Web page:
I believe it was George R. R. Martin who definitely never said “You come at the king, you best not miss.” The king that playwright Leah Nanako Winkler fearlessly comes for in her incendiary play “Two Mile Hollow,” currently receiving its jaw-dropping world premiere at First Floor Theater, is no less than white privilege itself. Bearing witness to this play is like being tickled so relentlessly that pain and pleasure coalesce into an experience of pure ecstasy where you suddenly become quite aware of the condition of your trousers.
Set in a Long Island estate on the eve of its sale, “Two Mile Hollow” effortlessly conveys its familiarity with the types of iconic mid-Atlantic, mid-century works where the term “Fitzgeraldian” would not sound contrived at all. Here, the Donnellys, a widow (Jazmín Corona) and her three grown children (Deanna Myers, Jose Nateras and Kai Ealy), have gathered for one last time to perform the rites and rituals of the pallid elite: namely, goading each other into bouts of increasingly ludicrous self-pity. It seems money can’t buy much of anything worthwhile to the Donnellys, except of course the existential emptiness that lies at the end of the American pipe dream. And also stuff like motorcycles, fine glassware and oh so much Scotch. When an ambitious young woman of color (Aurora Adachi-Winter) enters the fray, the ugliness of their ingrained entitlement emerges like so many many-headed hydras.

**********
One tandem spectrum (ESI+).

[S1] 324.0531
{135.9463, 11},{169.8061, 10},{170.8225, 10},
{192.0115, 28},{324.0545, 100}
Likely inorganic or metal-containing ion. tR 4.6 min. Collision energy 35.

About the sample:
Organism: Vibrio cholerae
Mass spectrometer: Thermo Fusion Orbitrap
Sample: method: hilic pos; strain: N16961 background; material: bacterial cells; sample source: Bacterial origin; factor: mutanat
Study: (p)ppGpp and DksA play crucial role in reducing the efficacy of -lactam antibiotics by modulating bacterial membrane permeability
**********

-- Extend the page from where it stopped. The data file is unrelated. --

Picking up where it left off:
From there, as they say, hilarity ensues.
In the theater, we are accustomed to seeing self-flagellating whiteness performed by, well, white people. The explicit genius of “Two Mile Hollow” is that the actors playing the lily-white Donnellys are not. What begins as a sketch-like conceit with a tone of well-observed satiric melodrama becomes as layered and full of depth as Arnel Sancianco’s brilliant set, a richly dissected layer cake of crumbling confidence and lagging legacy. Replete with fourth wall breaks as well as song-and-dance numbers, “Two Mile Hollow” constructs an absurdist world that, like an ouroboros, is nourished by the utter insanity of our own.
Nanako Winkler’s brand of savagery is refreshing and exhilarating. The play’s microaggressions are writ macro by her bold and unyielding voice. The production, under the direction of First Floor artistic director Hutch Pimentel, is so unflagging that seeing it multiple times would undoubtedly yield a multiplicity of rewards, not the least of which is the comedic timing of the ensemble who pop off like sentient cuckoo clocks that took parts of the first season of “True Detective” far too seriously. It is endlessly quotable (“Go back to ‘August: Osage County’… you harrowing cunt”), mixing high (Hawthorne) and pop (Drake) culture with ease while pointing directly to the corrosive and pervasive virus of whiteness. Suffice it to say, this is not your grandmother’s American pastoral but you should probably take her anyway.
As an unapologetic comedy about quite possibly the least funny topic of all time, “Two Mile Hollow” is liable to be enjoyed immensely by certain audiences (young, diverse, openly political) and dismissed by others (it is unafraid to name names when it comes to the highly divisive public crisis in our city’s critical community). While it is sure to ruffle some feathers, it is likely to lift far more wings. (Kevin Greene)